Lampposts, Lamplighter, Gas Streetlamps and QR Codes
Have you noticed the variety of street lamps in Prague? They vary in all shapes and sizes, from a cubist lamp post to multiple-armed gas lampposts. Not only do they illuminate the streets, they are also exquisite street furniture. The latest upgrade is a QR code on all 135,000 lamp posts in the city. They give tourist information and the exact location. When you are in Prague during the Advent period, you can see a lamp-lighter at work on Charles Bridge.
Where to find beautiful lampposts?
Not all lamp-posts are equally beautiful. There are quite a few very ordinary ones. Noteworthy street lamps are on Charles Bridge, next to the National Theater on Narodni Street, in the Mala Strana and Novy Svet districts, on Czechuv Bridge, in front of the Rudolfinum Concert Hall and in many more spots in the historic centre.
Probably the most famous lamppost in Prague is the Cubist street lamp, on Jungmannovo Square just behind Wenceslas Square. It is a striking piece of street furniture and in addition to providing light, you can also sit on it because a bench forms the base. This piece of art has been here since 1913. Since this is a museum piece, the glass and metal lamp are replicas. More about the cubist lamp post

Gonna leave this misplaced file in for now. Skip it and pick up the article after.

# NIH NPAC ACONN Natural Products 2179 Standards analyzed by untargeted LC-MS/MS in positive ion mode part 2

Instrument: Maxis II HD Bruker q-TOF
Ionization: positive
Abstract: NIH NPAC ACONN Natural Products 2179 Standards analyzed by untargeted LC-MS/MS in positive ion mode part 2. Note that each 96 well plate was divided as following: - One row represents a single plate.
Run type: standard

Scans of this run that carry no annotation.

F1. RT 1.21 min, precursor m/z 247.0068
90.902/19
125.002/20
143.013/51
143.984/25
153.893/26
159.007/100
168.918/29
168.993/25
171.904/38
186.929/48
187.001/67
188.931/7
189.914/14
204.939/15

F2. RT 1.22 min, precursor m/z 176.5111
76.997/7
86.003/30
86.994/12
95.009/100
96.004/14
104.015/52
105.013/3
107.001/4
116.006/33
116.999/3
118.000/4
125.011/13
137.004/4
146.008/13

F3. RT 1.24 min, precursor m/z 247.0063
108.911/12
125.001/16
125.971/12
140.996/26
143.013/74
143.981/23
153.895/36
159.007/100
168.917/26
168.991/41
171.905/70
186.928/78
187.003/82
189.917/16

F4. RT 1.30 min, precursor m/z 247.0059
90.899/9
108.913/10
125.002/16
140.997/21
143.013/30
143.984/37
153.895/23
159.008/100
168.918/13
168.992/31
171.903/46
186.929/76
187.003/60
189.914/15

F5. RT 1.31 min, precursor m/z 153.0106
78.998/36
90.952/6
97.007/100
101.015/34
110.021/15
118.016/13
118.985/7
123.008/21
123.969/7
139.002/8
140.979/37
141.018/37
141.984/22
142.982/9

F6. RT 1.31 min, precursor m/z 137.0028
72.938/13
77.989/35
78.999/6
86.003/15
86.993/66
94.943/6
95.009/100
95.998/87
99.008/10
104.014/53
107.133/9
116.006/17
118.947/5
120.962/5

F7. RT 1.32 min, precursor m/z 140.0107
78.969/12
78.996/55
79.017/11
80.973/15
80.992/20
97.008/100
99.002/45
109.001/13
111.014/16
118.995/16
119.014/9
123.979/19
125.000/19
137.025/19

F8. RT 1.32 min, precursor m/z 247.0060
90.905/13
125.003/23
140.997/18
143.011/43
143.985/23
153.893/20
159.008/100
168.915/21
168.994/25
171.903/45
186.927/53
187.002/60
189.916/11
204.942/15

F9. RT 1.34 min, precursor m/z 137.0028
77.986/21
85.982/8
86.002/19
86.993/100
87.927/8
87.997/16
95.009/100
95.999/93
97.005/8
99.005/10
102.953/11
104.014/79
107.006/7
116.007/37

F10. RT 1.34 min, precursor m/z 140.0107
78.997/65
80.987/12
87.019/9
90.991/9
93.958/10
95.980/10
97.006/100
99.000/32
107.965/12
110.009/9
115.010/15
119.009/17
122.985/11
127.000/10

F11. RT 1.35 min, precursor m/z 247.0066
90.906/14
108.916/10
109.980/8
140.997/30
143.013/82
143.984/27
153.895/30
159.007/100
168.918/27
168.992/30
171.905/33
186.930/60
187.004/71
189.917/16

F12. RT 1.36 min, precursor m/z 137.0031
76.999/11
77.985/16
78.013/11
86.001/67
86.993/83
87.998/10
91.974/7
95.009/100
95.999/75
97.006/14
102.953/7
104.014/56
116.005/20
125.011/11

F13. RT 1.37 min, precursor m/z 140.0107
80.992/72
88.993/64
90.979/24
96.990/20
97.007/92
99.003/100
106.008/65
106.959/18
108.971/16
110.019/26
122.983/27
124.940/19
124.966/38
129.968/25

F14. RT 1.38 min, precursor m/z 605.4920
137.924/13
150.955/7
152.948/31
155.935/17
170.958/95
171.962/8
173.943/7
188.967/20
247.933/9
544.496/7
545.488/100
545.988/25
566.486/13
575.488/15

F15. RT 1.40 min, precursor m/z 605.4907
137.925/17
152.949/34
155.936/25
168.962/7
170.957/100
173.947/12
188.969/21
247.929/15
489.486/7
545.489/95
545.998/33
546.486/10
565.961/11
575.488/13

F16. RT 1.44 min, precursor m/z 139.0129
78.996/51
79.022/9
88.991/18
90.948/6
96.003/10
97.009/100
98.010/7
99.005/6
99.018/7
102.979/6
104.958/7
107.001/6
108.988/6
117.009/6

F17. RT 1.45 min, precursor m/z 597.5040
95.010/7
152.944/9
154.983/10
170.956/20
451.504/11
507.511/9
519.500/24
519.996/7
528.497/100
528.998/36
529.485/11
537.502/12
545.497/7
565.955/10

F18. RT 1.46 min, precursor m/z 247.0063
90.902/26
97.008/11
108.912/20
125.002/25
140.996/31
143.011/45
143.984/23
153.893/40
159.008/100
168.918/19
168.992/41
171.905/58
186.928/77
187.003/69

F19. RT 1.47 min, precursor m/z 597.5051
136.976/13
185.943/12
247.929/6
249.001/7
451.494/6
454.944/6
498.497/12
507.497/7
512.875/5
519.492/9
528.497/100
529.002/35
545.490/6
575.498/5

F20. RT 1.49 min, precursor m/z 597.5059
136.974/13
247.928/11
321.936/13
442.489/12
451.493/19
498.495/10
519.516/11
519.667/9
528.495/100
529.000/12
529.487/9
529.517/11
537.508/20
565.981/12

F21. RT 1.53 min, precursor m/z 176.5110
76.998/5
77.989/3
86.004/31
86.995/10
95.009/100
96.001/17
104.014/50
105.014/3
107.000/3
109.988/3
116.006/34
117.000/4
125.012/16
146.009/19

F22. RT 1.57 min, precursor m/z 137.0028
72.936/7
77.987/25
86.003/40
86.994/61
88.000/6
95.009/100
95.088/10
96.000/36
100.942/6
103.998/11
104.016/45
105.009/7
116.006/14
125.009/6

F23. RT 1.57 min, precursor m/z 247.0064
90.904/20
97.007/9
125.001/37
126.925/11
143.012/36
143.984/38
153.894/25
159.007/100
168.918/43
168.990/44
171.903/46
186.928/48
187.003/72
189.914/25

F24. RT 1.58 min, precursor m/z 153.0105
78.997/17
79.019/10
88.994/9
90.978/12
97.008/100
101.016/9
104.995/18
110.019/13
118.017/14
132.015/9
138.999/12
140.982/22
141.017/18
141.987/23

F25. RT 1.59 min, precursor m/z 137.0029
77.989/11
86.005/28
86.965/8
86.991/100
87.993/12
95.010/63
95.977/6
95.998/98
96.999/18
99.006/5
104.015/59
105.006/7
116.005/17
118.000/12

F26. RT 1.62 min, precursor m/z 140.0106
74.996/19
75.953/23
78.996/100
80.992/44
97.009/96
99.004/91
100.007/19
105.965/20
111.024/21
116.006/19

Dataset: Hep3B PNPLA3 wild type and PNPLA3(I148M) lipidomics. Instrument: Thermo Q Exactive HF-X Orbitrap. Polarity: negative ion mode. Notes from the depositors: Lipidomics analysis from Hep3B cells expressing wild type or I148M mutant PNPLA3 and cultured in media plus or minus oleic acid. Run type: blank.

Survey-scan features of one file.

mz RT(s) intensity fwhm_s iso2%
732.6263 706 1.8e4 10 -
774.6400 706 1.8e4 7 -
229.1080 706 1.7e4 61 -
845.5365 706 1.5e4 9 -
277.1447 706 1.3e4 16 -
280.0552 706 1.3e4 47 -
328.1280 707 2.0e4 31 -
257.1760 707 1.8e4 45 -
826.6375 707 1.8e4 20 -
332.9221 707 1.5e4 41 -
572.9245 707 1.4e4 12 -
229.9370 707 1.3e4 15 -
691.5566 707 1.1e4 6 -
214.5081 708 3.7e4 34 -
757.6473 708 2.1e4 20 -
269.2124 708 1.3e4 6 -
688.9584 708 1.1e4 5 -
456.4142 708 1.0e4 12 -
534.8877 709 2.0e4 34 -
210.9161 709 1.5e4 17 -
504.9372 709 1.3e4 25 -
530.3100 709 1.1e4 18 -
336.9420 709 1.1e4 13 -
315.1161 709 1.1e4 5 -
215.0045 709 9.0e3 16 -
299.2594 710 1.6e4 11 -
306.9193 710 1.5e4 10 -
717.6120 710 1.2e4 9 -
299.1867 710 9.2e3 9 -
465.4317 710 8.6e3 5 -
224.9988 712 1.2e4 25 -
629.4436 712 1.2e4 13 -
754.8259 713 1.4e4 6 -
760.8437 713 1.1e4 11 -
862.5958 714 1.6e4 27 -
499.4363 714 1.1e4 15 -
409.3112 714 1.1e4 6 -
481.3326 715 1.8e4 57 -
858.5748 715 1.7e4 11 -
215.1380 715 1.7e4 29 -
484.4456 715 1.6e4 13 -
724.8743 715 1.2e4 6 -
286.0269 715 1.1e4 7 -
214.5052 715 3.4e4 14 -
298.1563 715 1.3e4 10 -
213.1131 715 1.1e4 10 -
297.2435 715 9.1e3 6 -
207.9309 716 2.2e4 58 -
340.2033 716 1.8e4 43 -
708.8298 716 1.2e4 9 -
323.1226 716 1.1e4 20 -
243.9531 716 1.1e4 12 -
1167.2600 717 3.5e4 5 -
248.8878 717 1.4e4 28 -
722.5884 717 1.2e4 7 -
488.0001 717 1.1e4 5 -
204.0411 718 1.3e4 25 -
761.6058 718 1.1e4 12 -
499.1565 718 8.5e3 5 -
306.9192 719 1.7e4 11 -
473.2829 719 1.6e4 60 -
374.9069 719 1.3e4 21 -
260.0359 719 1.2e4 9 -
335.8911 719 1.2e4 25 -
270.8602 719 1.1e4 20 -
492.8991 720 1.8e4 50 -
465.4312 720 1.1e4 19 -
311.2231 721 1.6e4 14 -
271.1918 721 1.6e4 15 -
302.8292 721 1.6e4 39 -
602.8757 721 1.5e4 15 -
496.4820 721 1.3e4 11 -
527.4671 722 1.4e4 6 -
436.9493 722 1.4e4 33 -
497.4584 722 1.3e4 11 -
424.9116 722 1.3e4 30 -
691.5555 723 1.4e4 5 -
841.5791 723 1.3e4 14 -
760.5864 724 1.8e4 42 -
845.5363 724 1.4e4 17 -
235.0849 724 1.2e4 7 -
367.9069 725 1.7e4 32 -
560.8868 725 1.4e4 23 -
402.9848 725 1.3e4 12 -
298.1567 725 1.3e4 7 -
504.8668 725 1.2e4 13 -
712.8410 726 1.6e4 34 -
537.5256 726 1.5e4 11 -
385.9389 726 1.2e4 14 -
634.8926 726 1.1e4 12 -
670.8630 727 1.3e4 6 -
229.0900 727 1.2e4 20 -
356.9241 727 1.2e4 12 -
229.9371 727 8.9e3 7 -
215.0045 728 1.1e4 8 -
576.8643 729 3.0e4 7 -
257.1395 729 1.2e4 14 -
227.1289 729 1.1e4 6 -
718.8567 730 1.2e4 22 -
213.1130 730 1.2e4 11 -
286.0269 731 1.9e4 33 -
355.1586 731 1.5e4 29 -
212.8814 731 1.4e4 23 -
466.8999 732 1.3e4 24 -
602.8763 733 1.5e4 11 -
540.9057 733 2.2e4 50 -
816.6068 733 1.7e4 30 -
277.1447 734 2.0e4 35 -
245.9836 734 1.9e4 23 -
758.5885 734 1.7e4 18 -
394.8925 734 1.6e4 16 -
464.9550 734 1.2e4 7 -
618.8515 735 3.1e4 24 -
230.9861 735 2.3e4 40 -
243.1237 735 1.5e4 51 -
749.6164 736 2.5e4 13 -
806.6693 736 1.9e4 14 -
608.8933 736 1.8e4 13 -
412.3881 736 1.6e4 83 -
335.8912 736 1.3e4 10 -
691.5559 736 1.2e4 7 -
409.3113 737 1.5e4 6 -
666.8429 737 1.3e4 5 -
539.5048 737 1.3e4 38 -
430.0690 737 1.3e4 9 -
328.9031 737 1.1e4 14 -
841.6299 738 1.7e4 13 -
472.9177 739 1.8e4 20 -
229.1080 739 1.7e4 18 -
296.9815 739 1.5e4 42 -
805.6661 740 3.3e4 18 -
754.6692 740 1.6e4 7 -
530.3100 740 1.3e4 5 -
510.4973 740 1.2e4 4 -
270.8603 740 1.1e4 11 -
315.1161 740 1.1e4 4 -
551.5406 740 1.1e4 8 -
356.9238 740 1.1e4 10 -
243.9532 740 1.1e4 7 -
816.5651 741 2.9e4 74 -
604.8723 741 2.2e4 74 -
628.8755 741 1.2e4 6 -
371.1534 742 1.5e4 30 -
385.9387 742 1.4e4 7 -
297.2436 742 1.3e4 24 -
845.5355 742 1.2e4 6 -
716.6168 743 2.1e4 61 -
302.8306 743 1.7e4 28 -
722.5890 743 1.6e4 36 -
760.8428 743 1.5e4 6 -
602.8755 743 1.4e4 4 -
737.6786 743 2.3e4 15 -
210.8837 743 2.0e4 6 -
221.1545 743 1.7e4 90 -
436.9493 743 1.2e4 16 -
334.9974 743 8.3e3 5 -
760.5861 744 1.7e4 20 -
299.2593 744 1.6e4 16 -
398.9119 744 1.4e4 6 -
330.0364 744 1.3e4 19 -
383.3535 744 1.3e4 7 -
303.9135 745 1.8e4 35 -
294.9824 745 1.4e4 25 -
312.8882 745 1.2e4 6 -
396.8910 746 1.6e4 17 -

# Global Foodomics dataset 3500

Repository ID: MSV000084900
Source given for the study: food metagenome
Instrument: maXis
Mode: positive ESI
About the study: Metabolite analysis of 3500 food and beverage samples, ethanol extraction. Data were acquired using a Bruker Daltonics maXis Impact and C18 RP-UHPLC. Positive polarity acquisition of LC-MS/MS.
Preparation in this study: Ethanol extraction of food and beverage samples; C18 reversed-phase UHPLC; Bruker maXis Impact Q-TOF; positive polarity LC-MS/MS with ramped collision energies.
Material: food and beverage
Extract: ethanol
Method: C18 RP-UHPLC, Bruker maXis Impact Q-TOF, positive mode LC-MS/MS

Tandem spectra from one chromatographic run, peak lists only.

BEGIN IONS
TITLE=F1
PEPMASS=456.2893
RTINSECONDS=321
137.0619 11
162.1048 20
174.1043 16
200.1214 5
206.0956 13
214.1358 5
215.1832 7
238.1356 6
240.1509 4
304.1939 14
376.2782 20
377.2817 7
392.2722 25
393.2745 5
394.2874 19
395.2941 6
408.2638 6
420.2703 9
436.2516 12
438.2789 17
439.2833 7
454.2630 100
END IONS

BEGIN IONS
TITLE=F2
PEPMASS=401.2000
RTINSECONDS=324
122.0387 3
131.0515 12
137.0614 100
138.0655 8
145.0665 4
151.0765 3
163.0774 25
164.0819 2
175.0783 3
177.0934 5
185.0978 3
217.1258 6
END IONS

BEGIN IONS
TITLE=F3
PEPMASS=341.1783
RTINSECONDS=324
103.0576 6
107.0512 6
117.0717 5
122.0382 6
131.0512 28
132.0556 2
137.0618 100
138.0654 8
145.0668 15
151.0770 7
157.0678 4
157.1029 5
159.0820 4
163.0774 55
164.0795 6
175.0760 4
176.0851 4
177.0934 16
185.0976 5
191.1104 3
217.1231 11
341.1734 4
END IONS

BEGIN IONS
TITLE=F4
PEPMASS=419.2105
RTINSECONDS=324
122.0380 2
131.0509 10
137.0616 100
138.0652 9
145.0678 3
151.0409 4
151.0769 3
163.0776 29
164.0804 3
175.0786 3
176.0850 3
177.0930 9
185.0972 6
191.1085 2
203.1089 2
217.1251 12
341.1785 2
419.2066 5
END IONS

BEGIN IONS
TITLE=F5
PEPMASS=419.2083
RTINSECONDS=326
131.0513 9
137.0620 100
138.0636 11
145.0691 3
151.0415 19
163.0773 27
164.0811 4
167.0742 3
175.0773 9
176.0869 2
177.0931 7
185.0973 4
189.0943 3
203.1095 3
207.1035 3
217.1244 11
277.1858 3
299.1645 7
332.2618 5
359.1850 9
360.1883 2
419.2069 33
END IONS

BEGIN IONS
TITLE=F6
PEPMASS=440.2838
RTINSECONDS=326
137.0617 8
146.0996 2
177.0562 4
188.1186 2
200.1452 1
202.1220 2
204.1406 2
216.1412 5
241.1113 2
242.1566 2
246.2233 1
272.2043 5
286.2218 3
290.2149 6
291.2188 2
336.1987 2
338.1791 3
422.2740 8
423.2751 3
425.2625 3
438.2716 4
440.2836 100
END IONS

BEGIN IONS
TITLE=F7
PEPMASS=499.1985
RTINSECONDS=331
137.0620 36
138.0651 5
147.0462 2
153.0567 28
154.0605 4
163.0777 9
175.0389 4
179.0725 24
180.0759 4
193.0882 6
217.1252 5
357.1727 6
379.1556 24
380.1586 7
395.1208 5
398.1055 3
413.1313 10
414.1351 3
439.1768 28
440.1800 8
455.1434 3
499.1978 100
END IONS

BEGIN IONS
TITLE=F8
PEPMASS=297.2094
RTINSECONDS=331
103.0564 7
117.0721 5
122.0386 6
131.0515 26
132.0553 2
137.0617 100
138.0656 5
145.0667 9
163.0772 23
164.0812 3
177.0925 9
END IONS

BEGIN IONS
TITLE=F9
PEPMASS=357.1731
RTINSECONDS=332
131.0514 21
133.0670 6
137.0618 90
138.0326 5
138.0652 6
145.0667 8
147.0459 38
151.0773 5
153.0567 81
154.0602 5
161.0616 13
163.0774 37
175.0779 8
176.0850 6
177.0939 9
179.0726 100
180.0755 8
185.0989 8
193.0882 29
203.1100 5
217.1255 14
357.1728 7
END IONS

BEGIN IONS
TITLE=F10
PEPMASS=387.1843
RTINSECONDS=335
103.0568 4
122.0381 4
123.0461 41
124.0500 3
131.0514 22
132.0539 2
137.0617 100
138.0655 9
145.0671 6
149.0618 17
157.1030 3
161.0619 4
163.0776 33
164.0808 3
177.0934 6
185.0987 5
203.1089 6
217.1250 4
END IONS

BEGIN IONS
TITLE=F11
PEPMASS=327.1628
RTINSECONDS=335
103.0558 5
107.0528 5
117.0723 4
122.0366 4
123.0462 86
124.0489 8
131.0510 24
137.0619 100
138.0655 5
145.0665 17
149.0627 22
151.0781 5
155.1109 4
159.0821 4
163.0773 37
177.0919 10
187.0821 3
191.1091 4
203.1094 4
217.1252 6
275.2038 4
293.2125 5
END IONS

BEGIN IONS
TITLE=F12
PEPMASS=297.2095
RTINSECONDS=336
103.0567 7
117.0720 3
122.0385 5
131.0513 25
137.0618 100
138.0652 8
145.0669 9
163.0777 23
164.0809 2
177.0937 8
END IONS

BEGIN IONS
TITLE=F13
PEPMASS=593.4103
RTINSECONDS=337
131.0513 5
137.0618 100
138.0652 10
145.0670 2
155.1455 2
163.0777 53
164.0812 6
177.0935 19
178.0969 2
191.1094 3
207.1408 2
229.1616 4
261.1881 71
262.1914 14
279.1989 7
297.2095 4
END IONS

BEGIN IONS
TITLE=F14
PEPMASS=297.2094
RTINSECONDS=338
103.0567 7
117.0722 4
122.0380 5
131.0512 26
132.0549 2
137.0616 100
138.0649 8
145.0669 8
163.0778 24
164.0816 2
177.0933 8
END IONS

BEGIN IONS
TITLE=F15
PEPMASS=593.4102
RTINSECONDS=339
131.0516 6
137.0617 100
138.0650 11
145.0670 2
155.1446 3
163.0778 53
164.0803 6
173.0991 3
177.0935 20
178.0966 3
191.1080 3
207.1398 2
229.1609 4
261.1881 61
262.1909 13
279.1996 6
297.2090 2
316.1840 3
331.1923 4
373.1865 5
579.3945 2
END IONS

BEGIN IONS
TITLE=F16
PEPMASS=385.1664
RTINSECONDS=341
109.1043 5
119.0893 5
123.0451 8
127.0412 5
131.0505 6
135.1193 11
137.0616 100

Street lamps as monuments
‘Memento Mori’ is a monument in the Folimanka Park under the Nusle bridge. It is a lamppost pointing upwards instead of illuminating the ground. Nusle Bridge, built in 1973, spans the Nusle valley and was a prestige object of the former communist regime. Soon after the opening, the story spread that a mysterious gang attacked lone walkers and flung them over the railings. No action was taken to stop them as the gang allegedly consisted of sons of high-ranking members of the Communist Party.
After the fall of communism, the truth came out: they were suicides. In communist days suicides were never mentioned because they would damage the reputation of the Party and the prestigious bridge.
The Czech artist Krištof Kintera made this monument in memory of the ‘jumpers’. A plaque on the lamppost reads: ‘Memento Mori, in memory of all those people who took their own life in this place.’ More about Nusle Bridge
‘Bike to Heaven’ at Nábřeží Kapitána Jaroše is another striking monument made by Kristof Kintera. It shows a bicycle with rotating parts attached to a street lamp. ‘Bike to Heaven’ serves as a memorial to cyclists’ rights activist Jan Bouchal, Pup to his friends, who was run over at that very spot in 2006 as well as all cyclists who have been killed in Prague.
A plaque on the lamp post reads: ‘Dedicated to Pup and all the cyclists who died in the streets of Prague.’
Lampposts and QR codes
Lampposts not only provide light but help make navigation in Prague easy. Each lamppost has a unique number that indicates the location. Recently, QR codes have been added linking to emergency services and also providing tourist information.